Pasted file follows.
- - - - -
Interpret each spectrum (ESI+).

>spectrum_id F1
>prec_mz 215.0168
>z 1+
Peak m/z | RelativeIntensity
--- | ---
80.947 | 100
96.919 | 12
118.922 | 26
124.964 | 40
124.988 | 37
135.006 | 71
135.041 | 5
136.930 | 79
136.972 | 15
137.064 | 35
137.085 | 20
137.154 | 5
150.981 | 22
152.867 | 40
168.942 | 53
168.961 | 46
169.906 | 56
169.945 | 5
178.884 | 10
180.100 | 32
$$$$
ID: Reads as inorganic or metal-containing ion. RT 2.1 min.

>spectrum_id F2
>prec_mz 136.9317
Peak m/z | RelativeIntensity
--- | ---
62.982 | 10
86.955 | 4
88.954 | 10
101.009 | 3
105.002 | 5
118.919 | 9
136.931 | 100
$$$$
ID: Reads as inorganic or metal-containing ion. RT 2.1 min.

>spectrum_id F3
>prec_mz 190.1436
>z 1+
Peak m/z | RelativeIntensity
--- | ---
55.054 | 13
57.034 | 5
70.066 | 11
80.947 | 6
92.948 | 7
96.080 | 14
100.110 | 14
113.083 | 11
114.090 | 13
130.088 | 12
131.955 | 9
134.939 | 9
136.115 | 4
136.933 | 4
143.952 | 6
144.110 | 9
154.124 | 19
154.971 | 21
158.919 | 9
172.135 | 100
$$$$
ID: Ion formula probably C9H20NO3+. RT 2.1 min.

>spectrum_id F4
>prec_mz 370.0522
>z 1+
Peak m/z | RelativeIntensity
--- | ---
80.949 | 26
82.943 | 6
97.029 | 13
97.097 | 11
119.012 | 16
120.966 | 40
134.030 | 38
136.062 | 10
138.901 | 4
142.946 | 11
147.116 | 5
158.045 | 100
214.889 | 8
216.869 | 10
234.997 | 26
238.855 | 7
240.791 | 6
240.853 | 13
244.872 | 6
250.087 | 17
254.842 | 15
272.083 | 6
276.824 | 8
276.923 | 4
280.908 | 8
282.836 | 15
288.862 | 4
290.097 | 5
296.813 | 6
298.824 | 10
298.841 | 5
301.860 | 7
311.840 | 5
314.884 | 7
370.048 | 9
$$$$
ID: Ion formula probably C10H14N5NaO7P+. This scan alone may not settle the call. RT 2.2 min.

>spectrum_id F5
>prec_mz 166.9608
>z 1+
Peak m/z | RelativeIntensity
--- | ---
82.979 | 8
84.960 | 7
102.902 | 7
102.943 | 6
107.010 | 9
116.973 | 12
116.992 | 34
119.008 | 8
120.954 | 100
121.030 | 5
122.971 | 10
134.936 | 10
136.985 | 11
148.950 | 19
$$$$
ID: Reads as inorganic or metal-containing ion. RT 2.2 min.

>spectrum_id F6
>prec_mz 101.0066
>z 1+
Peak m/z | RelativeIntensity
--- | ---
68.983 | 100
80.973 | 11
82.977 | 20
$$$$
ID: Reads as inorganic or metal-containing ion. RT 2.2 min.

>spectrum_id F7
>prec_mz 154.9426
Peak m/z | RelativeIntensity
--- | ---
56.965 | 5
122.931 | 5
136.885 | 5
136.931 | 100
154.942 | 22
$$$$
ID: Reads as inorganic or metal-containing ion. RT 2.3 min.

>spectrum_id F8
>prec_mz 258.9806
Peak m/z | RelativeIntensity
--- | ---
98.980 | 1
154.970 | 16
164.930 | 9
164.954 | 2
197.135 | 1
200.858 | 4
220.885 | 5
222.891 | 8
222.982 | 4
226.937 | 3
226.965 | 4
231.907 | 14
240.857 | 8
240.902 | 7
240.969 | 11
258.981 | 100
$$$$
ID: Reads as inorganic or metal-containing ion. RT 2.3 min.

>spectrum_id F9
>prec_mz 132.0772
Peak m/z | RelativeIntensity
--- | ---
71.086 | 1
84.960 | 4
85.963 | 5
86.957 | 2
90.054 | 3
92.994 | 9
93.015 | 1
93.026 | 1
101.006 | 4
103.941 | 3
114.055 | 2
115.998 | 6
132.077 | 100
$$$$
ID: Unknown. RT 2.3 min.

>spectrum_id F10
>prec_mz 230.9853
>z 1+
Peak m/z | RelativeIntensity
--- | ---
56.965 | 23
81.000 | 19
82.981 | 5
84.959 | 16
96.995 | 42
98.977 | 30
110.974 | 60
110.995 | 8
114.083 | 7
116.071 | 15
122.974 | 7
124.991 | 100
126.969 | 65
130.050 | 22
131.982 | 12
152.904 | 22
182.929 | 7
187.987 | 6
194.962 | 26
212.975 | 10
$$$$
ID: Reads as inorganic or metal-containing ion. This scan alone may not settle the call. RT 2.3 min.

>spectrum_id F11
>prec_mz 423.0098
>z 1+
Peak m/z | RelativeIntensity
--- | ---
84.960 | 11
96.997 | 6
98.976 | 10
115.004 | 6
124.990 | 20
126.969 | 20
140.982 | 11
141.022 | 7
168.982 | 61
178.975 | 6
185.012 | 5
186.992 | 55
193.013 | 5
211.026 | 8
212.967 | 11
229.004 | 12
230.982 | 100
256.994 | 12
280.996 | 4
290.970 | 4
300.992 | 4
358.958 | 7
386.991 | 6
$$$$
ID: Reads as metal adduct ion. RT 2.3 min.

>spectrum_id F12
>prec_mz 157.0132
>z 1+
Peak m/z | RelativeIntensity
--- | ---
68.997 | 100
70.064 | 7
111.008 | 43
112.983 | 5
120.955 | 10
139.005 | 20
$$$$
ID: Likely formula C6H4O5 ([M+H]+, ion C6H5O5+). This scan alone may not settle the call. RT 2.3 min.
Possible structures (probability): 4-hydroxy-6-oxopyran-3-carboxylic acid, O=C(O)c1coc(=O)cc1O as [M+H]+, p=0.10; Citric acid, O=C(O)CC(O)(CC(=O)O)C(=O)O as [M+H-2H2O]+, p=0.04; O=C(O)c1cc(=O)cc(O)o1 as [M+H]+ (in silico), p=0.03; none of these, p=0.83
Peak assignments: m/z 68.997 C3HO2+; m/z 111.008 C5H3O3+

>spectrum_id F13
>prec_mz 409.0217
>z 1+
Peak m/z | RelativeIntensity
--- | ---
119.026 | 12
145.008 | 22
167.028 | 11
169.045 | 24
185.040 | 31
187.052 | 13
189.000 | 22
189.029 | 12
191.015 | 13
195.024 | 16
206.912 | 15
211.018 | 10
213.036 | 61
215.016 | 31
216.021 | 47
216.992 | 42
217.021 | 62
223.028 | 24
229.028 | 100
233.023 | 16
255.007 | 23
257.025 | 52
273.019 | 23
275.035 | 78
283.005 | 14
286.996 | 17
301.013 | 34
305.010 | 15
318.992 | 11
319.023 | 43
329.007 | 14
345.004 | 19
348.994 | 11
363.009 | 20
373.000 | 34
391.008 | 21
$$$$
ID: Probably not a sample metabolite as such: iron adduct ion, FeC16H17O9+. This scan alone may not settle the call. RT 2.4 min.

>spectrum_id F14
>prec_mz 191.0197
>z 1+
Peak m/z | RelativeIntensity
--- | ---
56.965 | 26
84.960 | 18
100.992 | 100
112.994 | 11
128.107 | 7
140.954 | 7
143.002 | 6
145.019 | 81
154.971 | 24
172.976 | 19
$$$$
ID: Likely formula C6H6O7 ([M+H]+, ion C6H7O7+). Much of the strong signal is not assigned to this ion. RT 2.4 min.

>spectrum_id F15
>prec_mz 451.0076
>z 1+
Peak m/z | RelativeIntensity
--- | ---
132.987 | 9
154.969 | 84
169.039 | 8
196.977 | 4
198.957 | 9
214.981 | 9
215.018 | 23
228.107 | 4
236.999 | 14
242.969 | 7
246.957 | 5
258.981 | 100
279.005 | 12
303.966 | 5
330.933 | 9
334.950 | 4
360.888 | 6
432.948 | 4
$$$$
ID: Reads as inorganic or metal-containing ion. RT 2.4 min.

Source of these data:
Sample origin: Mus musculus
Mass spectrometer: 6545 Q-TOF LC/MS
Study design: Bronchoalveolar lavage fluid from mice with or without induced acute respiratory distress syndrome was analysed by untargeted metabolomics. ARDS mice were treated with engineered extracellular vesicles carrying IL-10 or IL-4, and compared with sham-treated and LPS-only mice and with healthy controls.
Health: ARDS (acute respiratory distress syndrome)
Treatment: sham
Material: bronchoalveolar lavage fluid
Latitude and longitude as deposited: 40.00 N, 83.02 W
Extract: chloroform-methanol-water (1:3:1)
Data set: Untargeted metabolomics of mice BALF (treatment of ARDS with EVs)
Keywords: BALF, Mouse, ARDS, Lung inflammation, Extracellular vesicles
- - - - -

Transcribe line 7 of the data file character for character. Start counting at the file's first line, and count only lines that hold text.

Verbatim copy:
80.947 | 100